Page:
Welcome to episode 6 of Gaming With the Moms! Host and Pixelkin Managing Editor Nicole Tanner leads the conversation about family gaming news. This week we talk about the scourge of Amiibo, gaming across the world, and how games can teach diversity.
- We went to the Power of Play last weekend! It’s a local indie game event where developers can get in touch. The Seattle Indie Game Competition took place during the Power of Play, and a bunch of teams pitched their games to industry judges. Among those teams were a bunch of awesome teenagers who had started making their own games! They competed in the Youth Division. The result? A tie, unfortunately. But it was fun to watch.
- Mamacon! Pixelkin had a table at Mamacon, where we gave away our ebook and chatted with local moms, who were all super excited to learn more about video games
In the news:
- The Nintendo World Championships have revealed the locations of the qualifying matches! They’ll happen on May 30th at Best Buy locations around the country. You’ve got to brush up on your retro Nintendo skills if you want to compete. Is Reggie Fils-Aime going to participate in the finals? Can Simone pronounce Reggie Fils-Aime’s name? Also, Nicole met Jimmy Fallon. Because of course she did.
- Konami is haunted. Or possibly cursed. After implying that they’re going to be moving exclusively into mobile games, Konami is also applauding a recent Nevada law that allows skill-based gambling machines. That’s a big change for gambling fans! Gambling fans? Is that the right term? Either way, the house always wins.
Nintendo is reissuing those precious sold-out Amiibo! Marth, Ike, and Meta Knight are all coming back to store shelves. Nintendo is probably making their Amiibo scarce on purpose, but it sure isn’t hurting their business. Except in the case of people getting burnt out, like Gamespot’s Alexa Ray Correia. Also, Simone has some shocking confessions about her relationship with Disney Infinity.
Aurion: Legacy of the Kori-Odan by Cameroon developer Kiro’o has been picked up by a publisher! This game uses Cameroon mythology and imagery to tell its story, and it looks really gorgeous. Simone is also back with more info about African game developers, going off of her convo with Curtis in Episode 2. Okada Ride is a Nigerian game. Nigeria is actually one of the fastest-growing mobile markets in the world, right behind India and China. Here’s some more games from all over the world, in Simone’s slam-jammin’ article about games from World Cup countries! Take a deep breath.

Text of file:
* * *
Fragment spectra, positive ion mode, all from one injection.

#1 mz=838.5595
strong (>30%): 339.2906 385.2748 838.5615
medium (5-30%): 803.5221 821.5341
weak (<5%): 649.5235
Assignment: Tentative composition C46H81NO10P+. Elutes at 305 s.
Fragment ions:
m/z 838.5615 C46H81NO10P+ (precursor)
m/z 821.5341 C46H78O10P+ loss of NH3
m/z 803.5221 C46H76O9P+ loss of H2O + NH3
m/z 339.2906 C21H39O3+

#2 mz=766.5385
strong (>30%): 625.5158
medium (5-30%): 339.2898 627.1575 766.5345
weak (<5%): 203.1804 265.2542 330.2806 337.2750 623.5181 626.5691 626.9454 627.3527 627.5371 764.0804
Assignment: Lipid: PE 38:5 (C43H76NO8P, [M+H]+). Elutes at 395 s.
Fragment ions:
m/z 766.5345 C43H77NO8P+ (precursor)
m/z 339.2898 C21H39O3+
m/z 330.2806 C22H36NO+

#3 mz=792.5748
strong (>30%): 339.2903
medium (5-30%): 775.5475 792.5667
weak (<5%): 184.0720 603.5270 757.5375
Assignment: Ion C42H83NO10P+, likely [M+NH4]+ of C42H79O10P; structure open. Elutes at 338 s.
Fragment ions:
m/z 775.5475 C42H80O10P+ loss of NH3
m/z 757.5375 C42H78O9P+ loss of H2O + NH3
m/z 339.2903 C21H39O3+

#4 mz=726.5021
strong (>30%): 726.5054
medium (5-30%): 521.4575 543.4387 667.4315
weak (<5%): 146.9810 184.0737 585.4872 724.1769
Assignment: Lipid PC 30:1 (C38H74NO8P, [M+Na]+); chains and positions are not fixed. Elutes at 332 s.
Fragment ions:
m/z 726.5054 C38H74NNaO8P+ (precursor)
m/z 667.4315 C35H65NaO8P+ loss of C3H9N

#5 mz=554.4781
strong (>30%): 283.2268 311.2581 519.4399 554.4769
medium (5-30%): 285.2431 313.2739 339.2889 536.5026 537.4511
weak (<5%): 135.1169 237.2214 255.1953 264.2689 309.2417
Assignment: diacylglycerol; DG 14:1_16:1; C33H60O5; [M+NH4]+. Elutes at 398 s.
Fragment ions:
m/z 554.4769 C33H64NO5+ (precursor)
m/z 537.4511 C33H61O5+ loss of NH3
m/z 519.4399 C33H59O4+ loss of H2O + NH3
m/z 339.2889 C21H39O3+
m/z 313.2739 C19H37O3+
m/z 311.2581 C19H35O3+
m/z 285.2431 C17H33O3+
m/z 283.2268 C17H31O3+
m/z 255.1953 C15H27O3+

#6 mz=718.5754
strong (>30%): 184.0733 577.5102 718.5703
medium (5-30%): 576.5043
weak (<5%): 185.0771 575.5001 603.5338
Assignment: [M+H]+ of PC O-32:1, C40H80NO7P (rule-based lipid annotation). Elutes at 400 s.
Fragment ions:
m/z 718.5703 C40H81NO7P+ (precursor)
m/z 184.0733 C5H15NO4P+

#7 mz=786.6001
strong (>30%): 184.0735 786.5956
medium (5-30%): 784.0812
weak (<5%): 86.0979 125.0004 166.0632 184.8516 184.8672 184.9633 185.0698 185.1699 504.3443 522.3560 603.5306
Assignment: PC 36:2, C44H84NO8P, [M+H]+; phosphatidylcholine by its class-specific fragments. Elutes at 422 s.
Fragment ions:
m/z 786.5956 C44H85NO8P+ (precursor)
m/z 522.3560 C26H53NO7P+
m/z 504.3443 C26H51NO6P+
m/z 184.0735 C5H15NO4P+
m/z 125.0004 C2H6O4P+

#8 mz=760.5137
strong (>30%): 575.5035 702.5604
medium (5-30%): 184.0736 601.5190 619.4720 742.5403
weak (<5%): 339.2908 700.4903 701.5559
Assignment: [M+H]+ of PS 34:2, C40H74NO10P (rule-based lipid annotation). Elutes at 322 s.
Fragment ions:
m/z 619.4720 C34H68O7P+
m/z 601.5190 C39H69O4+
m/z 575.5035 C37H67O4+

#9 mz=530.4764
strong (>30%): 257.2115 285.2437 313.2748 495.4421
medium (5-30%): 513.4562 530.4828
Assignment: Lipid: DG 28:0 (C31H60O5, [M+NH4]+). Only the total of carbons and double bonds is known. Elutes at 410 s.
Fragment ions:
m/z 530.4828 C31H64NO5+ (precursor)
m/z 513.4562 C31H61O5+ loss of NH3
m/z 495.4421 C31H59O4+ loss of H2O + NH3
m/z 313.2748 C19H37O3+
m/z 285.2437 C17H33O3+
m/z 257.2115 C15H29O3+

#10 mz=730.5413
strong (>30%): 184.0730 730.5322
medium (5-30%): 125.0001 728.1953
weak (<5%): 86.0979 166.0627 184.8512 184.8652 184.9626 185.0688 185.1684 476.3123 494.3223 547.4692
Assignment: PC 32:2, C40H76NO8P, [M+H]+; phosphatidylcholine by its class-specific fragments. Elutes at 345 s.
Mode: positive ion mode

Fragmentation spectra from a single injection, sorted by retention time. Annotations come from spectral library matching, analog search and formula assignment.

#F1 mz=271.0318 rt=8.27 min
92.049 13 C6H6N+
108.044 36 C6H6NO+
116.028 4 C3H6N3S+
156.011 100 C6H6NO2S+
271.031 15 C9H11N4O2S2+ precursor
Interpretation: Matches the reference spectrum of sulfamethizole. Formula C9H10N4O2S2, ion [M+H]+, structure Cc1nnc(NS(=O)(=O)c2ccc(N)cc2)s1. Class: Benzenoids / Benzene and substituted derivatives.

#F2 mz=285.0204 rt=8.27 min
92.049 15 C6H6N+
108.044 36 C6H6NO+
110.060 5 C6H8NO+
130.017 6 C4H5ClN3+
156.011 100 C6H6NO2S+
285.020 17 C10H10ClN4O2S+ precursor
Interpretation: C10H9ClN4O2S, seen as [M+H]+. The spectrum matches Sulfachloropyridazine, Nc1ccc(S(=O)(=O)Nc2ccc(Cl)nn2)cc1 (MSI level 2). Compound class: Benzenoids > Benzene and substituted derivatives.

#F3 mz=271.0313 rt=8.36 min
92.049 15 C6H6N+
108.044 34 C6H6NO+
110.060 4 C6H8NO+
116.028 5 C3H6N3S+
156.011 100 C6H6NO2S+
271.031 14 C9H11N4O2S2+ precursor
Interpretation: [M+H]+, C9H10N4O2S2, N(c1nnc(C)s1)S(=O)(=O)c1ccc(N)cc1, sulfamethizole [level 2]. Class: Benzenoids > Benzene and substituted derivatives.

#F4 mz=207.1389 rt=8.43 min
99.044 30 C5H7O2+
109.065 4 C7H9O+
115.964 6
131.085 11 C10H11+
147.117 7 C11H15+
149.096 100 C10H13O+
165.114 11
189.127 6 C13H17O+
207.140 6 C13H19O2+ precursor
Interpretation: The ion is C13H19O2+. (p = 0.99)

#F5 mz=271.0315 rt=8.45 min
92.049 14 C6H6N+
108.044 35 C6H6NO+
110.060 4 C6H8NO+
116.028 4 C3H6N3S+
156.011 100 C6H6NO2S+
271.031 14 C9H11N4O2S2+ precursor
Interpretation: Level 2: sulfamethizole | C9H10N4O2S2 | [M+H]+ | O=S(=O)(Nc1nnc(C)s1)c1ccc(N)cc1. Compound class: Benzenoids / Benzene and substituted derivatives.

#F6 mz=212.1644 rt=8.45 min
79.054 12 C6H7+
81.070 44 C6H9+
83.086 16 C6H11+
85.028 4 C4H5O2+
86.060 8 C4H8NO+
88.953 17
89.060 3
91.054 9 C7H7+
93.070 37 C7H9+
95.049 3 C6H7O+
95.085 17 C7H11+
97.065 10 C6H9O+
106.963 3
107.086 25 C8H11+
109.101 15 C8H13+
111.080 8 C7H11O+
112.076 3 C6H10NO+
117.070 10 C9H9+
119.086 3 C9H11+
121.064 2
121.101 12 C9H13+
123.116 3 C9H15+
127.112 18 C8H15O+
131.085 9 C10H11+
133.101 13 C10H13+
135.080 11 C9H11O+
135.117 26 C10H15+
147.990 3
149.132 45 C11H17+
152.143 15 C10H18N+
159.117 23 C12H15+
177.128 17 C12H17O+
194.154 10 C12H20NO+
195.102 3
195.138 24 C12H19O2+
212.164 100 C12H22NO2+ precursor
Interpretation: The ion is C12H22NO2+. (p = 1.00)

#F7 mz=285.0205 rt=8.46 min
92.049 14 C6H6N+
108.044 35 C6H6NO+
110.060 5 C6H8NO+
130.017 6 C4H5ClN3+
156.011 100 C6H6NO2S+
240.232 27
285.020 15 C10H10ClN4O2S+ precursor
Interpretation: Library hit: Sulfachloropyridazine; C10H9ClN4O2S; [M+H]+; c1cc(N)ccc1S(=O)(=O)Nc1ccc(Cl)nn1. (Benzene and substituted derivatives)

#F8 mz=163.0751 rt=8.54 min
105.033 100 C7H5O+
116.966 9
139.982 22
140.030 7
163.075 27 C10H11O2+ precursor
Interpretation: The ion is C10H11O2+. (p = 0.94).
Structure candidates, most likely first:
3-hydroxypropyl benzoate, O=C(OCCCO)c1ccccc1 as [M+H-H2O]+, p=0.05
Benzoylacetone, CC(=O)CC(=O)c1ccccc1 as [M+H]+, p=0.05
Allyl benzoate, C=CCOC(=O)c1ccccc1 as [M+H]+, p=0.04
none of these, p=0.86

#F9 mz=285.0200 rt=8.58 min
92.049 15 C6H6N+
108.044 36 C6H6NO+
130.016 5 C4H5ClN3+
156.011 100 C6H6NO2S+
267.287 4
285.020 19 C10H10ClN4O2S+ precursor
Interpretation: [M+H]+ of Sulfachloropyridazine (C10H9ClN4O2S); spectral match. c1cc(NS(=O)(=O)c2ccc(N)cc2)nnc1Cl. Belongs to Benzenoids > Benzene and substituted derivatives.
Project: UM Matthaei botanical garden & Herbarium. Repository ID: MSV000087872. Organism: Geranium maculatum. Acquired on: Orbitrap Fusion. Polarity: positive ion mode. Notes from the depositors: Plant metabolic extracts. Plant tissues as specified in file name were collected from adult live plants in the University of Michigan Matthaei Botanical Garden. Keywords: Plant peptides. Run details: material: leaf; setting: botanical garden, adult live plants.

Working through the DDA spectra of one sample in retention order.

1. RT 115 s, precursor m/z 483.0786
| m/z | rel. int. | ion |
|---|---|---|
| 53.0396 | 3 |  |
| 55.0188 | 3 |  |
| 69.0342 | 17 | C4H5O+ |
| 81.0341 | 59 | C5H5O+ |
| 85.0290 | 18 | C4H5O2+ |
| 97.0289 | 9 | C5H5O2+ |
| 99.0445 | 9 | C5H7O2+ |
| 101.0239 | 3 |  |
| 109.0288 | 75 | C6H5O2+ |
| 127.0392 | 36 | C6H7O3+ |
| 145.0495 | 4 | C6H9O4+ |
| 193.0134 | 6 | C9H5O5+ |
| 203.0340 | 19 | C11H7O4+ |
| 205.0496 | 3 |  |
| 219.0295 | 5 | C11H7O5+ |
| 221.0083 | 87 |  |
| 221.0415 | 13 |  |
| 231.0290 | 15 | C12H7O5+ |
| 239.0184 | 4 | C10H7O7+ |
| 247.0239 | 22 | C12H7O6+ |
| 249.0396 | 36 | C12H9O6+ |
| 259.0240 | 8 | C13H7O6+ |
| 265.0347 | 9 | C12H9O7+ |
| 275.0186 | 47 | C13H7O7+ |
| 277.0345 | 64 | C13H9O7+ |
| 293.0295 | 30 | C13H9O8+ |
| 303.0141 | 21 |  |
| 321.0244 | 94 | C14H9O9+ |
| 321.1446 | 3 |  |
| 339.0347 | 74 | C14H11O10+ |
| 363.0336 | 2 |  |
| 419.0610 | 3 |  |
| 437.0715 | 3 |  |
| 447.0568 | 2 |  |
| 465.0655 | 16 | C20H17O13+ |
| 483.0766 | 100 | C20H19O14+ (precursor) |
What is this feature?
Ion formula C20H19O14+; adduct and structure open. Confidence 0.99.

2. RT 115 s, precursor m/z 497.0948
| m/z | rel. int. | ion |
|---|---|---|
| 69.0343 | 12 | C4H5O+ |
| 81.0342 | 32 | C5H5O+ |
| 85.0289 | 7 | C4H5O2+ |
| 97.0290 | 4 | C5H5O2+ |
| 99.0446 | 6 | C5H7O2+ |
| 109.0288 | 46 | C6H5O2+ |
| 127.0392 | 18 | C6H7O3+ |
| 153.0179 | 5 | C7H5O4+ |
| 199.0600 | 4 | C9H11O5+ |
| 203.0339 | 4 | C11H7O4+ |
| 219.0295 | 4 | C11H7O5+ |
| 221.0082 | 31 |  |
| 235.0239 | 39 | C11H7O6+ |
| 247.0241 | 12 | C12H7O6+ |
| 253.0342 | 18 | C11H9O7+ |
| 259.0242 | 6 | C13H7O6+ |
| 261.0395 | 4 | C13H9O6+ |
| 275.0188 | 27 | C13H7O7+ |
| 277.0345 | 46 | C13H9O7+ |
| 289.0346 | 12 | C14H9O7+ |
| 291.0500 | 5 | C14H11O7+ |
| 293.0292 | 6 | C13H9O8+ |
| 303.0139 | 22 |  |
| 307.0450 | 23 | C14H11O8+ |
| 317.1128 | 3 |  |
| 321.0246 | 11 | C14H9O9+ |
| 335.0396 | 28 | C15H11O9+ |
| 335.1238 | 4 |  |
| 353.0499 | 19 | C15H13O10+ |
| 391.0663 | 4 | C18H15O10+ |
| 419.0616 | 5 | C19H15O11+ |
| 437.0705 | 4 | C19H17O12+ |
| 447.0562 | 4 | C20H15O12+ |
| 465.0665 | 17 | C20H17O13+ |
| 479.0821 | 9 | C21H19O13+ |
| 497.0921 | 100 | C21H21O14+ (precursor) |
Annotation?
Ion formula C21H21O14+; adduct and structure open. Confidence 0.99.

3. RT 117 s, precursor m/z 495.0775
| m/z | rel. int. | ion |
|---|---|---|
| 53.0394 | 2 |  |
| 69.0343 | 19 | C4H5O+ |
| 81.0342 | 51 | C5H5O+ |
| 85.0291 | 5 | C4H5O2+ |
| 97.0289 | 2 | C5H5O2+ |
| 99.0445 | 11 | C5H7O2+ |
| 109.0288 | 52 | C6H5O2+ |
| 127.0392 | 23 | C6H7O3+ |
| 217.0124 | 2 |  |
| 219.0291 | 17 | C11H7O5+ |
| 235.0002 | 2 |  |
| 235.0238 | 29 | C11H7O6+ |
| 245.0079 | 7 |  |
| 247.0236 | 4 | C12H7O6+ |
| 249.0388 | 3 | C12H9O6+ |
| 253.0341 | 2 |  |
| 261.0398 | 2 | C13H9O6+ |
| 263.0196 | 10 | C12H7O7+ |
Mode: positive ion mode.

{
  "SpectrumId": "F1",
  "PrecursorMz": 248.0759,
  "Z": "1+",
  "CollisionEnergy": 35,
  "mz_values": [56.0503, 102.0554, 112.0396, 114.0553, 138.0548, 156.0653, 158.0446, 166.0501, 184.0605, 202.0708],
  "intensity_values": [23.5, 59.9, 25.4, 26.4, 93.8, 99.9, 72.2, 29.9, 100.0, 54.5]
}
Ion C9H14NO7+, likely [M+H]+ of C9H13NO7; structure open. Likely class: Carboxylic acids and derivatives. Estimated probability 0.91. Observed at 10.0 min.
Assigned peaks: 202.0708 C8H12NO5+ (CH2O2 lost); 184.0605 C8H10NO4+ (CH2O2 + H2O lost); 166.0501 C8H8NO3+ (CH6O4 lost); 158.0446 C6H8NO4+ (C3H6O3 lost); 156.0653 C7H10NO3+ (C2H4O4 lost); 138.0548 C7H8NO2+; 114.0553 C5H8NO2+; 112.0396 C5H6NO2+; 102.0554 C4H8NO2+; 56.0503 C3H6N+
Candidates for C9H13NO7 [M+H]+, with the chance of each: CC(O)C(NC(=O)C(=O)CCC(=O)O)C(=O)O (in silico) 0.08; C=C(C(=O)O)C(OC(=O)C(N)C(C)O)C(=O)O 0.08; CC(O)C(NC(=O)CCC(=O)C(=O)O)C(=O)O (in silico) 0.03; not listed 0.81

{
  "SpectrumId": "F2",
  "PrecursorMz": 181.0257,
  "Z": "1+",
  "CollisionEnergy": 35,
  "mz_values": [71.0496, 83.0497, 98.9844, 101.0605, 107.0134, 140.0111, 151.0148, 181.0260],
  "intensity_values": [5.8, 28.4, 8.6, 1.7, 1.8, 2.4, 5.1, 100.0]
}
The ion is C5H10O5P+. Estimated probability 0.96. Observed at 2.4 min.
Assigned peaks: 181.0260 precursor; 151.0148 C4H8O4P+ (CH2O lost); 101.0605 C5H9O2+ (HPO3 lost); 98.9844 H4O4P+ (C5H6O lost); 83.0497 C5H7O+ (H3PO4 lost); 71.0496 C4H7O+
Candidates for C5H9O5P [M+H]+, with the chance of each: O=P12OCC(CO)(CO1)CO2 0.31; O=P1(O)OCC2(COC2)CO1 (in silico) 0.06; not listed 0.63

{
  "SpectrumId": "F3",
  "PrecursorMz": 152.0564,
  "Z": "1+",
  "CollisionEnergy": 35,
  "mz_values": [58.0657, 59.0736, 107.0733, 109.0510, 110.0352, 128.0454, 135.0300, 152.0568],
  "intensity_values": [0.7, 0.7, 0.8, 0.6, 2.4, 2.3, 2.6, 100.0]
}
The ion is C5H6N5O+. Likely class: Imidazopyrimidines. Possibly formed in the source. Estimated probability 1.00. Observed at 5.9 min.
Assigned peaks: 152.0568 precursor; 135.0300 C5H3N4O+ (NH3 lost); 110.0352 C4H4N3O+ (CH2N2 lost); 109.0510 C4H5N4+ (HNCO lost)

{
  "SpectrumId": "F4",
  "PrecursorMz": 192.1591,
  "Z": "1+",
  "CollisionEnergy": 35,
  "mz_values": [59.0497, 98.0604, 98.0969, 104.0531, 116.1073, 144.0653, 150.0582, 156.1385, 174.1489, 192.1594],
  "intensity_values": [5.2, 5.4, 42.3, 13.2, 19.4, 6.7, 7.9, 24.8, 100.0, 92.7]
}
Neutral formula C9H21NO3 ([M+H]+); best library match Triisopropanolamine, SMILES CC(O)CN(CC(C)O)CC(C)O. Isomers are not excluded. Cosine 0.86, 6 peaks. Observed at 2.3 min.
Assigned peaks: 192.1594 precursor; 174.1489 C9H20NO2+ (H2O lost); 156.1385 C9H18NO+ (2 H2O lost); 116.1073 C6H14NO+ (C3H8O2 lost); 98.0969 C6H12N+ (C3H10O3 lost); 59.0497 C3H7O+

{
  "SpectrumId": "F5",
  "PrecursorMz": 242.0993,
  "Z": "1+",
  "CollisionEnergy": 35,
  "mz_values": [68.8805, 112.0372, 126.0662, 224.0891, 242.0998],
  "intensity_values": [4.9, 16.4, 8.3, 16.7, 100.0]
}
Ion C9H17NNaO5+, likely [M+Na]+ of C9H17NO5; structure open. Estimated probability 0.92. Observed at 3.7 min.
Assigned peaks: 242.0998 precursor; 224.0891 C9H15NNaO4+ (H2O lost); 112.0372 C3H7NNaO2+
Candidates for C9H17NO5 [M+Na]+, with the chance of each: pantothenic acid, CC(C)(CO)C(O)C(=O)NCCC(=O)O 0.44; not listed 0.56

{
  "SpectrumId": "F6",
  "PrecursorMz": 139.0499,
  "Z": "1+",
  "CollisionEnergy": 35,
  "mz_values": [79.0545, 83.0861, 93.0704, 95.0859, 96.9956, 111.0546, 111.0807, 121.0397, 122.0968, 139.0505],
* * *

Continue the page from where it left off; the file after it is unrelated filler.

- Also relevant: The Guardian talks about the booming Nigerian game industry.
The Main Course:
- Parable of the Polygons is an interactive media tool that teaches kids about neighborhood segregation. Sound sad? It’s actually really cute and pretty fun. Keezy interviewed one of the creators of the game. Teachers can interact with the code and change the game however they want; some teachers have added more shapes to the game to complexify the gameplay. It’s a cool way to demonstrate that games can be really effective at teaching abstract concepts.
- We discuss diversity in games—is Grand Theft Auto really that bad? Well, yes and no. GTA IV tells an interesting story about Eastern European immigrants. Some parents even play GTA with their kids. The fact is, despite being super socially problematic, Grand Theft Auto has a lot of diversity in its characters.
- Here’s a hilarious College Humor video about how armor for women, uh, isn’t quite up to snuff.
- Dragon Age is a series that actually does diversity really well! They tackle racial oppression and let the player explore different sexualities and fantasy race. Like, elves and stuff. It’s an allegory.
- Nicole’s 3-year-old loves watching her play Broken Age. Hearthstone? Not so much.
What We’re Playing:
Nicole: Dragon Age Inquisition
Linda: Candy Crush Soda Saga
This podcast was recorded in the studios of the Jack Straw Cultural Center in Seattle. Music by Pat Goodwin at Novelty Shop Creative. Nicole Tanner, Linda Breneman, Simone de Rochefort, and Keezy Young participated in this podcast. Thanks for listening! And if you like this podcast, please consider rating us on iTunes! And subscribing! It really helps us out!